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Connecting Students to the World

Social Studies Teaching is Interdisciplinary and Connects Students to the World Around Them. To access the artifacts, click the links embedded into the title of each section.

Leaf Pattern Design

For our "Crisis of Industrial Capitalism" unit exploring the interwar period in the United States, I chose to frame this time period through an economic lens. This is the first lesson of the unit, and we begin by exploring the economic cycle before getting some context about WWI, imperialism, and how the end of the war and its effects on Europe will set up the United States as an economic world power. By focusing in on the economic processes that dictate expansion and contraction, students have that as a foundation for understanding how people interact with a changing economy throughout the 1920s and into the Depression. Additionally, having a grasp on the sheer devastation Europe faced -- economically, politically, and socially -- in the aftermath of WWI helps students to see how the US gained so much power in such a short amount of time. 

Leaf Pattern Design

Essay writing, especially for early high school students, is often a daunting task. To introduce students to this new skill, they practiced writing longer texts by crafting an essay using excerpts from the Tao Te Ching. Due to the nature of the Tao Te Ching's subject matter, students were able to practice their writing skills on a topic that was meaningful to them: themselves.  Because the Tao encourages objectivity, observation, and balance, I thought it was a great way to try and get students to slow down, consider who they are, and try to organize their thoughts into a constructive form. Not only were students working on that skill using information gathered/interpreted from primary sources, they were also really trying to sit with the themes and apply them to their own lives. That demonstrates one of the more wonderful things it means to be one in the world, which is the recognition of our connections with one another and the environment we share.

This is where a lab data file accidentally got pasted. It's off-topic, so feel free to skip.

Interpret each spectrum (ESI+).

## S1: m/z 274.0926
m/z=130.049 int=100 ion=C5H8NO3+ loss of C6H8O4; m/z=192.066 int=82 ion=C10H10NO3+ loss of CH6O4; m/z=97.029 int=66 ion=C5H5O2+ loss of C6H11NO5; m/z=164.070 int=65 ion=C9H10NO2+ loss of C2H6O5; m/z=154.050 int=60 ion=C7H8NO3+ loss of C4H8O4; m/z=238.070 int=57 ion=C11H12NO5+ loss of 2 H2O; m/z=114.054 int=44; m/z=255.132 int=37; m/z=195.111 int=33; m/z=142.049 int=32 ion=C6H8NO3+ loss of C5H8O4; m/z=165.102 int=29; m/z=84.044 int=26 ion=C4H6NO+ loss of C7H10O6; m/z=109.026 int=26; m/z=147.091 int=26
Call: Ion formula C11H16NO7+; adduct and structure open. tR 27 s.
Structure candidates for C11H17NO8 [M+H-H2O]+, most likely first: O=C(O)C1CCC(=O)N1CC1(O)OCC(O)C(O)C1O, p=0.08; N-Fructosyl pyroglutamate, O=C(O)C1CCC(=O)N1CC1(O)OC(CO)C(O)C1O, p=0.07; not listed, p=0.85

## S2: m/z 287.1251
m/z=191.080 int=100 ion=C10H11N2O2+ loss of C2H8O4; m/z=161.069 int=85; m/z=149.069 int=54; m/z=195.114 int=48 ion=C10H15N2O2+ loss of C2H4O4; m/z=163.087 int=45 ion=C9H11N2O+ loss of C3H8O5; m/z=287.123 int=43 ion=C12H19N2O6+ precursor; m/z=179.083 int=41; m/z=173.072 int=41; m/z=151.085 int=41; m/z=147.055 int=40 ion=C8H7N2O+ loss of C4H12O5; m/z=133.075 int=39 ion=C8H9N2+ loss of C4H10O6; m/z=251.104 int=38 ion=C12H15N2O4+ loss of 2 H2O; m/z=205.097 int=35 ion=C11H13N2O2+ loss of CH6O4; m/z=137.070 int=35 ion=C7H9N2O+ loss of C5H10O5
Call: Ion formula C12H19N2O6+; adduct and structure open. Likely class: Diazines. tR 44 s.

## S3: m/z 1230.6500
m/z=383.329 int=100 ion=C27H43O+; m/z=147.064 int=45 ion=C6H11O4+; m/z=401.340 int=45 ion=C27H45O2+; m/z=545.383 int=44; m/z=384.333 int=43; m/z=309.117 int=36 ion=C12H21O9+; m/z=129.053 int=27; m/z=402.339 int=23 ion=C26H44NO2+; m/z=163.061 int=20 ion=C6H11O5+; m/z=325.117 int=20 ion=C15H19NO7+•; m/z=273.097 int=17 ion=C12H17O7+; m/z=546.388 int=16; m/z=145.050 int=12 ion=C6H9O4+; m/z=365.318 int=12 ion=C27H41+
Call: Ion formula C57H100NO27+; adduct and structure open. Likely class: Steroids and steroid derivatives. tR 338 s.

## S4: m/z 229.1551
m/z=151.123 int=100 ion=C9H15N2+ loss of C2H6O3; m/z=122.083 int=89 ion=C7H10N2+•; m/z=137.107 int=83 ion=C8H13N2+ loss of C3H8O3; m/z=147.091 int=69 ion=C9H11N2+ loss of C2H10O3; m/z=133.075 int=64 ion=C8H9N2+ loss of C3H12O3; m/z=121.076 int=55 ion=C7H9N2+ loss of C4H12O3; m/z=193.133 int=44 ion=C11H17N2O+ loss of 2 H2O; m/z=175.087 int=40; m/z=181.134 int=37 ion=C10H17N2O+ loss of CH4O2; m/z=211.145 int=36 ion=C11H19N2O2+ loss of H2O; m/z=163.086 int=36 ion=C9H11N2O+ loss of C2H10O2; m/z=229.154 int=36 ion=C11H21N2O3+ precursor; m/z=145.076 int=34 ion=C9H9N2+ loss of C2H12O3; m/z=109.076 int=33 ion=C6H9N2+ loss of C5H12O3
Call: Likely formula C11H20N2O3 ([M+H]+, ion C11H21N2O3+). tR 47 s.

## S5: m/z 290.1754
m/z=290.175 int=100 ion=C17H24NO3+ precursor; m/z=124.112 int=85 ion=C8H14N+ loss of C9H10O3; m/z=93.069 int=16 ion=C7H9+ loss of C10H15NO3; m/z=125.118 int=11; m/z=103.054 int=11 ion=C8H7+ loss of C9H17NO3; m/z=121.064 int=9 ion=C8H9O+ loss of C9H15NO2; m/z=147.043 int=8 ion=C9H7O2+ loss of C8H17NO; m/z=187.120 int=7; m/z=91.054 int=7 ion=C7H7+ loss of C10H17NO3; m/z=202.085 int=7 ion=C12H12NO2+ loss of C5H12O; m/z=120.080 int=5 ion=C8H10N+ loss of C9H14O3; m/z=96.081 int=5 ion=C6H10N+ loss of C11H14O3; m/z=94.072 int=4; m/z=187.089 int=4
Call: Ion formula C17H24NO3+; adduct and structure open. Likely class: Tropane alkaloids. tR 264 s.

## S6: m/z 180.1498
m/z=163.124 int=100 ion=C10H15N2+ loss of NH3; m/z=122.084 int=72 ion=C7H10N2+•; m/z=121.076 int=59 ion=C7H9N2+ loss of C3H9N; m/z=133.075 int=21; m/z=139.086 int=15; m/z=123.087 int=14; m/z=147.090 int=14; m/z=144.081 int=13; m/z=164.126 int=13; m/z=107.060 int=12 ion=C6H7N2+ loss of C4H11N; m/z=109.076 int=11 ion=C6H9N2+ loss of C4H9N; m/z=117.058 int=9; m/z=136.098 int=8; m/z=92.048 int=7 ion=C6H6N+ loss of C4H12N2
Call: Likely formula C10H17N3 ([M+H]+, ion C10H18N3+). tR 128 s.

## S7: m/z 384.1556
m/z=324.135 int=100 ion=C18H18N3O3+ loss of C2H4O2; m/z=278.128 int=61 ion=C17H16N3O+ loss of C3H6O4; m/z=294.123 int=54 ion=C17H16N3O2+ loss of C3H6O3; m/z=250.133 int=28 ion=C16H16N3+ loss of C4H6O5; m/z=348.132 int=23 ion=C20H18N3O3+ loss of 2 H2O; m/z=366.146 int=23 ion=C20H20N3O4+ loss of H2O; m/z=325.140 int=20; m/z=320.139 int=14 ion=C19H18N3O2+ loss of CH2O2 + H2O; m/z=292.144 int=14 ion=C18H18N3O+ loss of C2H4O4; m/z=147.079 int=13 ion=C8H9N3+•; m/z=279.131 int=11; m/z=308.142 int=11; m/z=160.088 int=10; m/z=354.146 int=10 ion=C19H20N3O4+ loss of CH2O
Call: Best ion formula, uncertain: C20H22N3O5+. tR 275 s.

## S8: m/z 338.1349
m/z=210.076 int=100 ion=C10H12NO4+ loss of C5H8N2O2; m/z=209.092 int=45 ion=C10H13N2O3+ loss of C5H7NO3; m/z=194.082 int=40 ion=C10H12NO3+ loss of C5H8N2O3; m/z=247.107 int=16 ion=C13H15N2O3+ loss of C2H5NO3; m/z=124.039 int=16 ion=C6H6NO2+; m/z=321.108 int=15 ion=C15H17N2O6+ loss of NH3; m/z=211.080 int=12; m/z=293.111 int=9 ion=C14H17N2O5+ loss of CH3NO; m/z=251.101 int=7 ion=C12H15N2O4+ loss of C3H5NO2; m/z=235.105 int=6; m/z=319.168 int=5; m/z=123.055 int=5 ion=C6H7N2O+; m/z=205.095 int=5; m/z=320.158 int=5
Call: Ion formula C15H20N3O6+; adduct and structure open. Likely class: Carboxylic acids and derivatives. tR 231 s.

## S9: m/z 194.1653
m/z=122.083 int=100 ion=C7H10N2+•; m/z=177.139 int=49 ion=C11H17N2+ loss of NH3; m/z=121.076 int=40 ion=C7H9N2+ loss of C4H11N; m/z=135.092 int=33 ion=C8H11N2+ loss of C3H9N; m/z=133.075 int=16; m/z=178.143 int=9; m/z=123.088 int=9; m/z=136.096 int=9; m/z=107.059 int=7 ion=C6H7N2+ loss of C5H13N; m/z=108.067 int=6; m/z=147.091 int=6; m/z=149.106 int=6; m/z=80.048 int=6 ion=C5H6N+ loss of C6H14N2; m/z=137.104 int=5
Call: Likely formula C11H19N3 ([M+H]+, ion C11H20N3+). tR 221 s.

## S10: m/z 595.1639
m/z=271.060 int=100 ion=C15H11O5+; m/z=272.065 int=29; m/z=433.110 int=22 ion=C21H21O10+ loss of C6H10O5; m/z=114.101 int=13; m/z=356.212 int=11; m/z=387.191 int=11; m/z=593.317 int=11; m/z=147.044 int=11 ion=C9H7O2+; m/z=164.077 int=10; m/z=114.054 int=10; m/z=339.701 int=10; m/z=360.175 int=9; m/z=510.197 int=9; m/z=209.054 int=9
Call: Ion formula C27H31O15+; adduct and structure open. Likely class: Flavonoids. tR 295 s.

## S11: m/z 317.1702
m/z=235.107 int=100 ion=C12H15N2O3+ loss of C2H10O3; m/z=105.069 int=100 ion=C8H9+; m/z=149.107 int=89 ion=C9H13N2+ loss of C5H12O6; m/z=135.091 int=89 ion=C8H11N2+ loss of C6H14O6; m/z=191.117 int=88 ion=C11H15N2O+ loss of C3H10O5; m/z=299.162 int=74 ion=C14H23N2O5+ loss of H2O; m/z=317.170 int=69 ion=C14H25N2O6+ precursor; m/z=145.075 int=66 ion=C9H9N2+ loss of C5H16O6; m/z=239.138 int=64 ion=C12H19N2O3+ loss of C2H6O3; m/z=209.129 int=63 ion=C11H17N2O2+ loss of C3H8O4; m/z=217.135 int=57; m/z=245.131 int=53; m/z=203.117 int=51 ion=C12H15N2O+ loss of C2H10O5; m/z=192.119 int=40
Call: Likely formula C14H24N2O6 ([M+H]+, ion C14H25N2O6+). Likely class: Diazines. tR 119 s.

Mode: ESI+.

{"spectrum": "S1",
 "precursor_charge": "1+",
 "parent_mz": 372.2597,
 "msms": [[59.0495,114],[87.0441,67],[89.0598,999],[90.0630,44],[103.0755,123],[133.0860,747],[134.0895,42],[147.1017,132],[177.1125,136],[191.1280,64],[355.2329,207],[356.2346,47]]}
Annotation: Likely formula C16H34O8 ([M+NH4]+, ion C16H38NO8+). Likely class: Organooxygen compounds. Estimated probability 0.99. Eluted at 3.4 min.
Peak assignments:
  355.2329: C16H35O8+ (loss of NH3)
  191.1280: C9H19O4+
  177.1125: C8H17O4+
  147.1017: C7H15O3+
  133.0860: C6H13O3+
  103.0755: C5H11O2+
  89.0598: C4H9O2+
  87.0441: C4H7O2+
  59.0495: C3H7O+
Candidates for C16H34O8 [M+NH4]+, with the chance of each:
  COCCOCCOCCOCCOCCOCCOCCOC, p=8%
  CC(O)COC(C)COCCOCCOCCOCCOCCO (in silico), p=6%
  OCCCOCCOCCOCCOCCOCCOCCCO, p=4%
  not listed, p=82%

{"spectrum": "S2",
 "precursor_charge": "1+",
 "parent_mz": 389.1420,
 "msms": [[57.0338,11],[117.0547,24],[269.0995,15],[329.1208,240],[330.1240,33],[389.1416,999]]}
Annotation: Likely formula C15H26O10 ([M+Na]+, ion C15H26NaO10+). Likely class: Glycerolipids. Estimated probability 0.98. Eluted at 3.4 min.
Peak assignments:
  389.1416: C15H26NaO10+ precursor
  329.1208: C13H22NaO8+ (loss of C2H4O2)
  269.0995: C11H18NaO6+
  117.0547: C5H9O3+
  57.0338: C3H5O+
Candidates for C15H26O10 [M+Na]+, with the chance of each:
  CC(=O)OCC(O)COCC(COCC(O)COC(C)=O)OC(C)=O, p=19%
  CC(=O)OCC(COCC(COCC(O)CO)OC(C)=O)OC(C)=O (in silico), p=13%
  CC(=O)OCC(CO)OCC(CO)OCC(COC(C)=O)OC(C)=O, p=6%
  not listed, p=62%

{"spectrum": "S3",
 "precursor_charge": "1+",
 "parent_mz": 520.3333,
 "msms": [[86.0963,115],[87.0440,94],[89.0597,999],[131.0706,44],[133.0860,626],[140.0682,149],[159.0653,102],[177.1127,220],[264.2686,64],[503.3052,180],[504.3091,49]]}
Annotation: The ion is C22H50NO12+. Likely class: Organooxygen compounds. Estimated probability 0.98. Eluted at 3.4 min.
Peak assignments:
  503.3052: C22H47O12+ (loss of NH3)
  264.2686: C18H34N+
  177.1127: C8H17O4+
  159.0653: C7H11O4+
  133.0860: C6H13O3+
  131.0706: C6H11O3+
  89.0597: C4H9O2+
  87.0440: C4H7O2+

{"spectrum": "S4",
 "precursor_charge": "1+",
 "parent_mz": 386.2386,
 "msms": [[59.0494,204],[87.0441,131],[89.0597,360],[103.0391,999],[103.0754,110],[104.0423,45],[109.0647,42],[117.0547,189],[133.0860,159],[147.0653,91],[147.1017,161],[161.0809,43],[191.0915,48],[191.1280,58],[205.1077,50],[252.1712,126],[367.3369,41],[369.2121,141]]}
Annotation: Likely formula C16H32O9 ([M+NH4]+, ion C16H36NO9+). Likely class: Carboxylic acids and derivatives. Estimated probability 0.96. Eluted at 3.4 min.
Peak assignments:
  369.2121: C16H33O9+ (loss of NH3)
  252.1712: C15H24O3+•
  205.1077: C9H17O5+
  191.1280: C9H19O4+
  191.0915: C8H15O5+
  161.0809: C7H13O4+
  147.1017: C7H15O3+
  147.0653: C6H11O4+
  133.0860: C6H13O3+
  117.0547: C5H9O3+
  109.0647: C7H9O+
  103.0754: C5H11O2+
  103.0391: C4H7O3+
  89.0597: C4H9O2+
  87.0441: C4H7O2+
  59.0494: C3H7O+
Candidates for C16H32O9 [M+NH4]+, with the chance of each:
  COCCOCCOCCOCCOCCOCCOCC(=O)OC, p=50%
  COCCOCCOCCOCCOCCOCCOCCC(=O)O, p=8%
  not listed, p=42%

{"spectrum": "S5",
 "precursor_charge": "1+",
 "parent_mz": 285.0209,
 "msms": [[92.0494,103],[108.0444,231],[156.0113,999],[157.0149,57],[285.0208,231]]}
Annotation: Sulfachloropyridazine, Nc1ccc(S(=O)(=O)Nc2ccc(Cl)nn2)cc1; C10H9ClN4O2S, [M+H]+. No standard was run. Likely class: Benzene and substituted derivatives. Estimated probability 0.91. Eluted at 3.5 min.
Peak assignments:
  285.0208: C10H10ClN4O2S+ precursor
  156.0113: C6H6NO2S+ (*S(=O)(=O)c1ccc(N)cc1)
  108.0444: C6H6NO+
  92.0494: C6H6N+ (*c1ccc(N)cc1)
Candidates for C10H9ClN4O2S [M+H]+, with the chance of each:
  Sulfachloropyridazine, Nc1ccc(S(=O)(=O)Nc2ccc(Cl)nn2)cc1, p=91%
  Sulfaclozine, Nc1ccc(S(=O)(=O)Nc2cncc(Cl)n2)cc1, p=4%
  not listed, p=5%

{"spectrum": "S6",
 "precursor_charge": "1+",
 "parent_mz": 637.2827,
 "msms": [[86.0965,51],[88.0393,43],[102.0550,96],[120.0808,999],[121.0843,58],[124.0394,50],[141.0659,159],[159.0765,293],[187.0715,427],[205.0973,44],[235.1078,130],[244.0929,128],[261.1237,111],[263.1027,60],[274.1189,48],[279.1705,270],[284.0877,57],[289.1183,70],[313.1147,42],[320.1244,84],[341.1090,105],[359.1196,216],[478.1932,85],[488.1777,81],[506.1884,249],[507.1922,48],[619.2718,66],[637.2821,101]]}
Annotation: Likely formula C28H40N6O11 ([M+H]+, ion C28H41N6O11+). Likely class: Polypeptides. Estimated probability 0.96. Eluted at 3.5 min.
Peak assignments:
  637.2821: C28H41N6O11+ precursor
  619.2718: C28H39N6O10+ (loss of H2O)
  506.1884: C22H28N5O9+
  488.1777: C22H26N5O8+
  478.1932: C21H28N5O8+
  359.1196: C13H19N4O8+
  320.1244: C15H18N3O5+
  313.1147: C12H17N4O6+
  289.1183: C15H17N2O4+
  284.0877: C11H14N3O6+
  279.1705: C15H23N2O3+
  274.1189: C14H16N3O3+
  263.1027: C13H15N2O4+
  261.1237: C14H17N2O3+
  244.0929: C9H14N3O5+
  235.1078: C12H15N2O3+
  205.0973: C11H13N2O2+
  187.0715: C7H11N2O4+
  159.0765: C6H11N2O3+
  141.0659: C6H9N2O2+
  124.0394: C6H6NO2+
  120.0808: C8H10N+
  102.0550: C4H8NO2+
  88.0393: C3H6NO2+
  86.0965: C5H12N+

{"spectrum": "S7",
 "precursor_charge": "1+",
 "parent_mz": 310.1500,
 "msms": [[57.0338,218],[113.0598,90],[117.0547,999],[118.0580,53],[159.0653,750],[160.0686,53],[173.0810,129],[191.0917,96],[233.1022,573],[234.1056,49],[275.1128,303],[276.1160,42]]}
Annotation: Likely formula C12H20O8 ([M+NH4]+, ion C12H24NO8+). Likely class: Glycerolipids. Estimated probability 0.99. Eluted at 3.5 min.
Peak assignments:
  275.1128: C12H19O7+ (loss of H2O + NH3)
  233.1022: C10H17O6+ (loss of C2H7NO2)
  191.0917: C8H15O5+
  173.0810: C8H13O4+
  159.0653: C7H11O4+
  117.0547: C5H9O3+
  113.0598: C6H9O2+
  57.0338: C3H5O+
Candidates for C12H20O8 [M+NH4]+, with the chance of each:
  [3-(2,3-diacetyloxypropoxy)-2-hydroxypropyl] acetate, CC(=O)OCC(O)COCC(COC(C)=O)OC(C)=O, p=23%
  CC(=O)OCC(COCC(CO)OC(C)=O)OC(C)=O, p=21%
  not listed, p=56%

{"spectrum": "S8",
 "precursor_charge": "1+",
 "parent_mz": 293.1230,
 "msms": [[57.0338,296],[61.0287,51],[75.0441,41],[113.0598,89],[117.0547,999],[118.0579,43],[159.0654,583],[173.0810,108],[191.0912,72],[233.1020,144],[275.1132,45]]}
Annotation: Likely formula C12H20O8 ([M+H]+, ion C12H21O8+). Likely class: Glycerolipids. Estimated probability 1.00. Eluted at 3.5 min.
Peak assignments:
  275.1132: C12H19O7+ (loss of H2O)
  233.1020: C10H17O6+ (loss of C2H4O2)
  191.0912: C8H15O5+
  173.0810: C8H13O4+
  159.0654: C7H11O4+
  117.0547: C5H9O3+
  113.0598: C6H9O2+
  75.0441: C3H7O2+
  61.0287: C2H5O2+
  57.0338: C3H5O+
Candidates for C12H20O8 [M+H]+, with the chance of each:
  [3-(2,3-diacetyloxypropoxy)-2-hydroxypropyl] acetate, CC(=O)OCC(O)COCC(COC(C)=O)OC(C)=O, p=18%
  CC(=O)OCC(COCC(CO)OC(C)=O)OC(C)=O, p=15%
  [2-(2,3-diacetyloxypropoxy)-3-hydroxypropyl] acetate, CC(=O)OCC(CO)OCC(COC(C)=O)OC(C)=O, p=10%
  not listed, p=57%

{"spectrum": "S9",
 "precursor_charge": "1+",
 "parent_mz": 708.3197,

Leaf Pattern Design

In teaching World War II in U.S. History, the perspective is heavily focused on the United States' role in the conflict. While it is important to understand the American perspective in the war, the conflict was a global one. Although students studied WWII the year before as a part of their world history curriculum, I still notice that some students were struggling to understand the conflict outside of the context of the United States and how it should inform our understanding of it. While I did not have time to dedicate a full lesson on the global perspectives of WWII, I created an extra credit assignment for students to complete that explores the deeper implications of the war and its effects on soldiers and civilians across the world. In doing so, students gained a deeper understanding of the consequences of global war, even in countries that did not experience fighting within their boarders. 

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